ABSTRACT: To evaluate the incidence, treatment, and outcome of influenza A(H1N1) in Finnish intensive care units (ICUs) with special reference to corticosteroid treatment. During the H1N1 outbreak in Finland between 11 October and 31 December 2009, we prospectively evaluated all consecutive ICU patients with high suspicion of or confirmed pandemic influenza A(H1N1) infection. We assessed severity of acute disease and daily organ dysfunction. Ventilatory support and other concomitant treatments were evaluated and recorded daily throughout the ICU stay. The primary outcome was hospital mortality. During the 3-month period altogether 132 ICU patients were tested polymerase chain reaction-positive for influenza A(H1N1). Of these patients, 78% needed non-invasive or invasive ventilatory support. The median (interquartile) length of ICU stay was 4 [2-12] days. Hospital mortality was 10 of 132 [8%, 95% confidence interval (CI) 3-12%]. Corticosteroids were administered to 72 (55%) patients, but rescue therapies except prone positioning were infrequently used. Simplified Acute Physiology Score II and Sequential Organ Failure Assessment scores in patients with and without corticosteroid treatment were 31 [24-36] and 6 [2-8] vs. 22 [5-30] and 3 [2-6], respectively. The crude hospital mortality was not different in patients with corticosteroid treatment compared to those without: 8 of 72 (11%, 95% CI 4-19%) vs. 2 of 60 (3%, 95% CI 0-8%) (P = 0.11). The majority of H1N1 patients in ICUs received ventilatory support. Corticosteroids were administered to more than half of the patients. Despite being more severely ill, patients given corticosteroids had comparable hospital outcome with patients not given corticosteroids.
    Acta Anaesthesiologica Scandinavica 09/2011; 55(8):971-9. · 2.36 Impact Factor
  • [Show abstract] [Hide abstract]
    ABSTRACT: Recent evidence suggests that matrix metalloproteinases (MMPs) and their endogenous inhibitors are involved in the pathogenesis of sepsis. We studied serum levels of MMP-8, MMP-9 and TIMP-1 (tissue inhibitor of matrix metalloproteinase-1) in a multicentre, prospective cohort study of patients with sepsis treated in Intensive Care Units (ICUs). We analyzed serum samples taken on ICU admission from 248 critically ill sepsis patients. MMP-8, -9 and TIMP-1 serum levels were analyzed by enzyme-linked immunosorbent assays. Serum MMP-8, MMP-9 and TIMP-1 levels were significantly higher in patients with severe sepsis than in healthy controls. Serum MMP-8 levels among non-survivors (n=33) were significantly (p=0.006) higher than among survivors (n=215). Serum TIMP-1 but not MMP-9 levels were significantly higher among non-survivors than survivors (p<0.0001, p=0.079, respectively). Systemic MMP-8 is upregulated in sepsis suggesting that MMP-8 may contribute to the host response during sepsis. High serum MMP-8 and TIMP-1 levels at ICU admission were seen among patients with fatal outcome. With this background, clinical studies examining the ability of MMP-inhibitors (such as the non-antimicrobial properties of tetracyclines) to diminish the MMP-mediated inflammatory response are needed to develop novel therapies in order to improve the outcome of sepsis.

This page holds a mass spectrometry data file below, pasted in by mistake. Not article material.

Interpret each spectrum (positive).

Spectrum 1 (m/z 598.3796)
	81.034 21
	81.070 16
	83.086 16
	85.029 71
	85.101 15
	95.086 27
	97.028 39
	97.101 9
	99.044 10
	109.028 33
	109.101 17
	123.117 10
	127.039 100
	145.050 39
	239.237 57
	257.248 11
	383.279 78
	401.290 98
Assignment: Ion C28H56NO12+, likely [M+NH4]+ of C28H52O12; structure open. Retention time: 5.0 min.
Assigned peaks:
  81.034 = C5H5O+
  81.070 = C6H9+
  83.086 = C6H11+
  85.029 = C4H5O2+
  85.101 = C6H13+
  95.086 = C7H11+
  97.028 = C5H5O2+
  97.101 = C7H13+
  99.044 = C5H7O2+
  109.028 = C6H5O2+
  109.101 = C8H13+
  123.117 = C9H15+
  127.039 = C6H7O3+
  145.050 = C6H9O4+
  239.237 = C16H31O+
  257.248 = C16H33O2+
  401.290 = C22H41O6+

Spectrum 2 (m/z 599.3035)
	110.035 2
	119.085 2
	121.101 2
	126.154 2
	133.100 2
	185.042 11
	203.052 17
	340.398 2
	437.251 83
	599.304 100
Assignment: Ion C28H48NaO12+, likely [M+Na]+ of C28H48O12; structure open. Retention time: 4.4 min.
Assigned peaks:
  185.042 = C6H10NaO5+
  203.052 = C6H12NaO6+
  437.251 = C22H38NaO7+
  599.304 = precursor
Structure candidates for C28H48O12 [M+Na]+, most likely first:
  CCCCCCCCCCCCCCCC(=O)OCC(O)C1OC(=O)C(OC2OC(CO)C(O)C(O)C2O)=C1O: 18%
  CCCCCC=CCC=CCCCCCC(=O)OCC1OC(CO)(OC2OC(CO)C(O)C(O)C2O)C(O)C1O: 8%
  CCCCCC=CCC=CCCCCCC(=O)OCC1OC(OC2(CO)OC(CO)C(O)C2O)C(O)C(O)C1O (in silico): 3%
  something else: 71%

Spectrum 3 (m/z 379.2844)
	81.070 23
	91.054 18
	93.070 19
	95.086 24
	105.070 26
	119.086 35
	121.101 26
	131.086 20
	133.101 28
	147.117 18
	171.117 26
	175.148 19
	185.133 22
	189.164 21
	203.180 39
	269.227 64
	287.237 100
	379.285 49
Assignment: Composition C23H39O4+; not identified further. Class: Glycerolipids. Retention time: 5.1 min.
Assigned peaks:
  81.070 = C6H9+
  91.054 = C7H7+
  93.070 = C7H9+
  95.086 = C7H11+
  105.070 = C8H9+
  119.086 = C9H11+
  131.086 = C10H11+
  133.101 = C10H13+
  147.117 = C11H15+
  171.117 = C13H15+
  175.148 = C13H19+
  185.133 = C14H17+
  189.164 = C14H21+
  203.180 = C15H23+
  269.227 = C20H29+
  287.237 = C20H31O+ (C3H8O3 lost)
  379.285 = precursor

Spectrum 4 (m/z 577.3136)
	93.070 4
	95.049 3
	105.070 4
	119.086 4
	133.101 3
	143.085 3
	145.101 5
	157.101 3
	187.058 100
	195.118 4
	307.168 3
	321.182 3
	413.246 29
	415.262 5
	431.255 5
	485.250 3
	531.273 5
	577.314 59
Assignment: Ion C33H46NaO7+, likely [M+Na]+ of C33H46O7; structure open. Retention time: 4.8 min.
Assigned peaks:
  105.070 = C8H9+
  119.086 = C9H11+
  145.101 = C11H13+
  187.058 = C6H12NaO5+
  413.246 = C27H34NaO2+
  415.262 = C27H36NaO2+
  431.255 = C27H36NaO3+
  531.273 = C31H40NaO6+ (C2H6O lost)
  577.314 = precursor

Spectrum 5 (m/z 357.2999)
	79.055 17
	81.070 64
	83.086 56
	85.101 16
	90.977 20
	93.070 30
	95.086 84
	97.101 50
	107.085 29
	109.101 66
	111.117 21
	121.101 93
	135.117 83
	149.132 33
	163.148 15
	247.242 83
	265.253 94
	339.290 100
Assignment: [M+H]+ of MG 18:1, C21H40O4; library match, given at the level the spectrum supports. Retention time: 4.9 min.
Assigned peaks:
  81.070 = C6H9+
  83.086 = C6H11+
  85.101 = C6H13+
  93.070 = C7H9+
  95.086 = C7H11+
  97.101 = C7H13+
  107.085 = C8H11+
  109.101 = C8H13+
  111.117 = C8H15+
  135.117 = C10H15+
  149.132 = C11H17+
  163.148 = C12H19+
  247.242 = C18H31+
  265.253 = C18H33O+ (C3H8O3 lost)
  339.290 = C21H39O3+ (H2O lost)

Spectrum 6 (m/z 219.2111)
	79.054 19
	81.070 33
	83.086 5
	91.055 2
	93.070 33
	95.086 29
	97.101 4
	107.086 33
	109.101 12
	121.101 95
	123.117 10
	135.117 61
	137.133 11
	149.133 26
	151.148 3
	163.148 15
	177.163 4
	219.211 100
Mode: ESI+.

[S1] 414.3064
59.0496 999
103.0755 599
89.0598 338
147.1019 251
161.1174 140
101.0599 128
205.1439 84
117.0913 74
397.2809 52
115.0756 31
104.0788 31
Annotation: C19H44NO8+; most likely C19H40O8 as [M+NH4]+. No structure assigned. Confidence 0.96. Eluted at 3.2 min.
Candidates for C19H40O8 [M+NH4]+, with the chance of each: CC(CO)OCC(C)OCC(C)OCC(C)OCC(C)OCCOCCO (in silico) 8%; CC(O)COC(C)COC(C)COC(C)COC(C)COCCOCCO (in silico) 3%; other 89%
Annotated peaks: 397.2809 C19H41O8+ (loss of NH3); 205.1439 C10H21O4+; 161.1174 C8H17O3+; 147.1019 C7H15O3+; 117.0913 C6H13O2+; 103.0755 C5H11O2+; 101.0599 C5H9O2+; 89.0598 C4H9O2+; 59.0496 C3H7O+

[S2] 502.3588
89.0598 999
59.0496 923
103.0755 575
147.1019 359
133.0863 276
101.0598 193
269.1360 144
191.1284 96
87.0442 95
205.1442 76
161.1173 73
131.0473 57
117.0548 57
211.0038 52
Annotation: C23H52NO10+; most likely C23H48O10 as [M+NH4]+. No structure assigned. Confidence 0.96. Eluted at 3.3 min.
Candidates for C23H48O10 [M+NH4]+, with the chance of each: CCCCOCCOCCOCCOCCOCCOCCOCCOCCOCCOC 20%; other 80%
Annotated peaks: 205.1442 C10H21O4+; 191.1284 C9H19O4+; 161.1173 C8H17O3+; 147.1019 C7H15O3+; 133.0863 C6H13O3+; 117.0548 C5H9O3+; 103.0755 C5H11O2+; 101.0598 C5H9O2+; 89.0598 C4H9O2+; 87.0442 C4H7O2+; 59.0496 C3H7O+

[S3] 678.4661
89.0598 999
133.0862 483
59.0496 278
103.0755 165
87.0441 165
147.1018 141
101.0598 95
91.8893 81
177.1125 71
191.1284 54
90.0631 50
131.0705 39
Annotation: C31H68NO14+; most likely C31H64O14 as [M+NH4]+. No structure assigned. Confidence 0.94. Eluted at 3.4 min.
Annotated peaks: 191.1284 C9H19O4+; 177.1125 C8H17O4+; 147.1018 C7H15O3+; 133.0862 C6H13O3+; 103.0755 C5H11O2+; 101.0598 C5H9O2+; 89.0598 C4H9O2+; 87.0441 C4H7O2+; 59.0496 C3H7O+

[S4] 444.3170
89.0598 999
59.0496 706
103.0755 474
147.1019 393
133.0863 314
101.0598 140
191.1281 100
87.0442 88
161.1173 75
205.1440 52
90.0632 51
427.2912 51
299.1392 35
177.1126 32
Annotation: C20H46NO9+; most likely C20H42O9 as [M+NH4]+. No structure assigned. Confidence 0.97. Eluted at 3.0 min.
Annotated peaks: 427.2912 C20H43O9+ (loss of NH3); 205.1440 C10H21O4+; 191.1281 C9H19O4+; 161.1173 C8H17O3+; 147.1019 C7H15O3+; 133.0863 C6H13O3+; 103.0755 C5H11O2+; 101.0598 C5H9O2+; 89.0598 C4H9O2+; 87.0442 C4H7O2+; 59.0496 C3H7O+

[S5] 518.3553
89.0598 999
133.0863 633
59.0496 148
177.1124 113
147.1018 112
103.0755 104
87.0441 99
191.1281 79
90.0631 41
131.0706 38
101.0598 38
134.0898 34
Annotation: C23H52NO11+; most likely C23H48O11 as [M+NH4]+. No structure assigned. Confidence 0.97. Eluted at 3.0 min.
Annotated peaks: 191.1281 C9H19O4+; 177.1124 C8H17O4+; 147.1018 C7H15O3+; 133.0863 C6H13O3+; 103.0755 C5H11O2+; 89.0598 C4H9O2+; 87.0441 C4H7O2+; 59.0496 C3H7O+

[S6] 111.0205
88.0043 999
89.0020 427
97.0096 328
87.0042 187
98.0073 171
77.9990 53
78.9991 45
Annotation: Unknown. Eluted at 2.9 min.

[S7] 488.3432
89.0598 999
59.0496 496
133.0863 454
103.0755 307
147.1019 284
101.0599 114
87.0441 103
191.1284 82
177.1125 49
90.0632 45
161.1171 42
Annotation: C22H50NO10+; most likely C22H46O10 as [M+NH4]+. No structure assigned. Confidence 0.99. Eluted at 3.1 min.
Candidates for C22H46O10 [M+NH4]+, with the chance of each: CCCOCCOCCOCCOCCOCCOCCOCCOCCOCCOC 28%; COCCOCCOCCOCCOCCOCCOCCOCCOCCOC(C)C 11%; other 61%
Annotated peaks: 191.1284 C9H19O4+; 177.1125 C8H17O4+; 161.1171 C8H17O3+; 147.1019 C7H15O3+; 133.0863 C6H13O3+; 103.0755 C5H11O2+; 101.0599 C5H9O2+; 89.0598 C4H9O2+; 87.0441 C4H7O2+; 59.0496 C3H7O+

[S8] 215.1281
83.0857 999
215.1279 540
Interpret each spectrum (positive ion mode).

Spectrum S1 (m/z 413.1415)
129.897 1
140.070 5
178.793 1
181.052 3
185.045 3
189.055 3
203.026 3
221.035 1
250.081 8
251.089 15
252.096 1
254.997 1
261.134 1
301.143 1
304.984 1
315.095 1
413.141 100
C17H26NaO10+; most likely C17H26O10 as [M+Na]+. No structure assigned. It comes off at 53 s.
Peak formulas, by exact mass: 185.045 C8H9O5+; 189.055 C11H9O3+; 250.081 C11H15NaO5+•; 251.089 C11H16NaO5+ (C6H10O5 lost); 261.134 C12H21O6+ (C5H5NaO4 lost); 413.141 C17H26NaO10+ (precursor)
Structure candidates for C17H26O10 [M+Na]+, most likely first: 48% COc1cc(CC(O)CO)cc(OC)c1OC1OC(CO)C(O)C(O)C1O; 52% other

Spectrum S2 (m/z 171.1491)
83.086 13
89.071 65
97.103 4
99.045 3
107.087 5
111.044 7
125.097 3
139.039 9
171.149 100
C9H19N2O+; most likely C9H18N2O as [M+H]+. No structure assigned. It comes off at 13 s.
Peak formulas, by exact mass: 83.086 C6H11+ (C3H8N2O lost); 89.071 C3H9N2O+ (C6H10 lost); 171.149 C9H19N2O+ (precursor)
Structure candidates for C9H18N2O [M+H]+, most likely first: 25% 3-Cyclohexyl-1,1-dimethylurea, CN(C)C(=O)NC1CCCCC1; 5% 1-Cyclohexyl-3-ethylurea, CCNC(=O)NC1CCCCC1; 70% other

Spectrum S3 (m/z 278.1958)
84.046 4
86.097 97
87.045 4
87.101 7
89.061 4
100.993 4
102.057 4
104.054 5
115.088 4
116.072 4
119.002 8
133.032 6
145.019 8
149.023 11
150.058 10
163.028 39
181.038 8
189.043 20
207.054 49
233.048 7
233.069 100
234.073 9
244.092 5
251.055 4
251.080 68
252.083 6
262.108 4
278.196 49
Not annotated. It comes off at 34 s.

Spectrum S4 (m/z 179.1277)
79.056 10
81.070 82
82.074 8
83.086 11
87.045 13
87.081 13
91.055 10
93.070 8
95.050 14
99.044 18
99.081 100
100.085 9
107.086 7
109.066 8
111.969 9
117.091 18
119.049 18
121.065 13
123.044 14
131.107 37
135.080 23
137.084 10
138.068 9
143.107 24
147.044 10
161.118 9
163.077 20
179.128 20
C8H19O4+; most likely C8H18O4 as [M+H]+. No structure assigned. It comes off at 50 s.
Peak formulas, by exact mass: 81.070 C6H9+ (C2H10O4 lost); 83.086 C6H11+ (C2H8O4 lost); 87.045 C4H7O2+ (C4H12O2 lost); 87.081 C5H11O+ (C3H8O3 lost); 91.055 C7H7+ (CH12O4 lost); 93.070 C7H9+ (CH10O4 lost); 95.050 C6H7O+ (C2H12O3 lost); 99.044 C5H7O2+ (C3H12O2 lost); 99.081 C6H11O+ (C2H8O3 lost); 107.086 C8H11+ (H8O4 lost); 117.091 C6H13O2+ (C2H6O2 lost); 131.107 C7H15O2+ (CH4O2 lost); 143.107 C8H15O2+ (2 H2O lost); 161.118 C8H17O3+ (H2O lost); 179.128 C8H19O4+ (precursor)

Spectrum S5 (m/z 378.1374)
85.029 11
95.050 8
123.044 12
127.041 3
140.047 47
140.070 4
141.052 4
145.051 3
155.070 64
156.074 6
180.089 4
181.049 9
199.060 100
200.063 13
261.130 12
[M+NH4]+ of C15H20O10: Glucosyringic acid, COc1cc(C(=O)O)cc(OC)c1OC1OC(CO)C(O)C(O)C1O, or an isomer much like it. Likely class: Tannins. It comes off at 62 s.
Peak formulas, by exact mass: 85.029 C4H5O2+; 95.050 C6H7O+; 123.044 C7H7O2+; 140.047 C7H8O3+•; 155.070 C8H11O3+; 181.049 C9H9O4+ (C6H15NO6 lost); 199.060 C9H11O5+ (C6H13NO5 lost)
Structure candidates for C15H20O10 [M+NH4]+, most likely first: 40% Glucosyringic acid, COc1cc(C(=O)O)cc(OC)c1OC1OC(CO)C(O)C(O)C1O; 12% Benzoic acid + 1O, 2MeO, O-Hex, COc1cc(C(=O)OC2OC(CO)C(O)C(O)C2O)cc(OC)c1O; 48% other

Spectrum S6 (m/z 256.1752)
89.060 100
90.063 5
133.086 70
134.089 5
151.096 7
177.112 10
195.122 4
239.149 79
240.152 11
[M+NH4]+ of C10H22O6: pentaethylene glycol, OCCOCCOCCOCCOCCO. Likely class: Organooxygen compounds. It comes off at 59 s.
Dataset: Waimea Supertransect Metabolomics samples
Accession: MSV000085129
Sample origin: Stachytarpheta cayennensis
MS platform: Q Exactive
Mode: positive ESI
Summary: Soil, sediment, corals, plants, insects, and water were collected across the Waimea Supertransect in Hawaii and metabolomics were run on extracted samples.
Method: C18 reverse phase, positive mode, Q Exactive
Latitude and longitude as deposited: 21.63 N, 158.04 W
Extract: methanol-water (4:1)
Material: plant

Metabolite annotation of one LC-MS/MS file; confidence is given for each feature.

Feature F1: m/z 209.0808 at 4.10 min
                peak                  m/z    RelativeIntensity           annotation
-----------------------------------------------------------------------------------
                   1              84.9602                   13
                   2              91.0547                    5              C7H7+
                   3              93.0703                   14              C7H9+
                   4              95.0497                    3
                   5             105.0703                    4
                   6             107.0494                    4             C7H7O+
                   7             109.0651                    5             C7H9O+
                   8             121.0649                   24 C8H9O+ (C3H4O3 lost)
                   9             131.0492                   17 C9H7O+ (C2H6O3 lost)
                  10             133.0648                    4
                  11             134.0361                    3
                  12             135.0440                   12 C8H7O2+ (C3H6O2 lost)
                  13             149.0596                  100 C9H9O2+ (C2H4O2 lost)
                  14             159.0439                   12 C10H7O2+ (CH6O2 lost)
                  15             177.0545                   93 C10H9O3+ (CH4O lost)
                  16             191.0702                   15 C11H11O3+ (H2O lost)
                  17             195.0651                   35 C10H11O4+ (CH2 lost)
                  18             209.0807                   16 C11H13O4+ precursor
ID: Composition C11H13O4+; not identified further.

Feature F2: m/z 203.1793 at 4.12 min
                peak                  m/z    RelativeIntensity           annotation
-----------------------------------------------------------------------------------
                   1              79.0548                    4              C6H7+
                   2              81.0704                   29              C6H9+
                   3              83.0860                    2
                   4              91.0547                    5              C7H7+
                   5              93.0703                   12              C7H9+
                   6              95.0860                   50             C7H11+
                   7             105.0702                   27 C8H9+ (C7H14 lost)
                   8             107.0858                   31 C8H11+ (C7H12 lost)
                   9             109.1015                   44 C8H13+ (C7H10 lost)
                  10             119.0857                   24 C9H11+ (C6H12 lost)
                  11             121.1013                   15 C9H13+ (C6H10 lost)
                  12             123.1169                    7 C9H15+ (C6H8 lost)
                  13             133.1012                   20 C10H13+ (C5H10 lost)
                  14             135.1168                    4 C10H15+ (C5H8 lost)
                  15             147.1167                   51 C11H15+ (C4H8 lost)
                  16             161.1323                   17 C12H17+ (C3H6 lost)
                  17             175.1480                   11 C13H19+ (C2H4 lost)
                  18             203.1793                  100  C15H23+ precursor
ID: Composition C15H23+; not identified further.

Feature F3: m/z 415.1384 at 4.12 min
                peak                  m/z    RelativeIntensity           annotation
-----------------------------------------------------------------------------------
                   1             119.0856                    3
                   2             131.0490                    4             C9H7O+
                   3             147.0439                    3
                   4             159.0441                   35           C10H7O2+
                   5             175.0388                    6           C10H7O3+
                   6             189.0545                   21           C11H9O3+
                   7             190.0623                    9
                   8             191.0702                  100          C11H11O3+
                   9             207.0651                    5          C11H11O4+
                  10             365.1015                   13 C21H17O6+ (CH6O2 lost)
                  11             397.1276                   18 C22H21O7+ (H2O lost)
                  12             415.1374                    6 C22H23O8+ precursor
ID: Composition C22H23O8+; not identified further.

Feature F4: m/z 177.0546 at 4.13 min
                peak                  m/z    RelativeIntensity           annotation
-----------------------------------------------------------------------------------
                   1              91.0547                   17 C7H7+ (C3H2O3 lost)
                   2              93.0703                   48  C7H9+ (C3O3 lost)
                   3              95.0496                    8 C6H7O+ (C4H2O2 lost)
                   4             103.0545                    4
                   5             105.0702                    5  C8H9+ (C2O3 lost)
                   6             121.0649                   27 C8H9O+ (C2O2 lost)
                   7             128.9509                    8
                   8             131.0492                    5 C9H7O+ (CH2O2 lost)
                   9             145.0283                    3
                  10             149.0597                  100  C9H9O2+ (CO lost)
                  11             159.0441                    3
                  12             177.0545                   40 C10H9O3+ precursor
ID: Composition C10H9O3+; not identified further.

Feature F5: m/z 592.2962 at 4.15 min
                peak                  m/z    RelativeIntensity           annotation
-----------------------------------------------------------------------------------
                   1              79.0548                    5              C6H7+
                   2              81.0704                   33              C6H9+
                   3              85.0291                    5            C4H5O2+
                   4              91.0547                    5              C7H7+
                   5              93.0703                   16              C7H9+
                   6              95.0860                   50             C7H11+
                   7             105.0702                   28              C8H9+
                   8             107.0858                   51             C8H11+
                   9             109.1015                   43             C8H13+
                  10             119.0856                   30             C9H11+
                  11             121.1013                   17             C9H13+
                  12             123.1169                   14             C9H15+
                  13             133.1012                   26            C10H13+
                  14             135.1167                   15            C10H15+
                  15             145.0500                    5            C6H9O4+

Pharmacological Research 07/2011; 64(6):590-4. · 4.35 Impact Factor
  • [Show abstract] [Hide abstract]
    ABSTRACT: Microvascular flap surgery is a common technique in reconstructive surgery. The wide indications and variable patients provide challenge also for anesthesiologist. Both hypotension and hypoperfusion can be harmful to the flap. Hypotensive patients are treated with fluid resuscitation and vasopressors (e.g., norepinephrine), if needed. As vasoconstrictors, vasopressors might impair microvascular flap perfusion. In this experimental pig model we studied the effect of sevoflurane-induced hypotension on the perfusion of microvascular and superiorly pedicled rectus abdominis myocutaneous flaps. In addition, we evaluated the effect of norepinephrine on flap perfusion when it was used for correction of hypotension. Microdialysis (MD) was used to detect metabolic changes, as it is a sensitive method to detect early changes of tissue metabolism and ischemia in different tissue components of soft tissue flaps. The main finding of this study was that moderate degree of normovolemic hypotension or the use of norepinephrine for the correction of this hypotension did not affect flap perfusion as assessed by MD. More studies are clearly needed to confirm the safety of norepinephrine in clinical use in microsurgery.
    Journal of Reconstructive Microsurgery 06/2011; 27(7):419-26. · 1.00 Impact Factor
  • Source
    [Show abstract] [Hide abstract]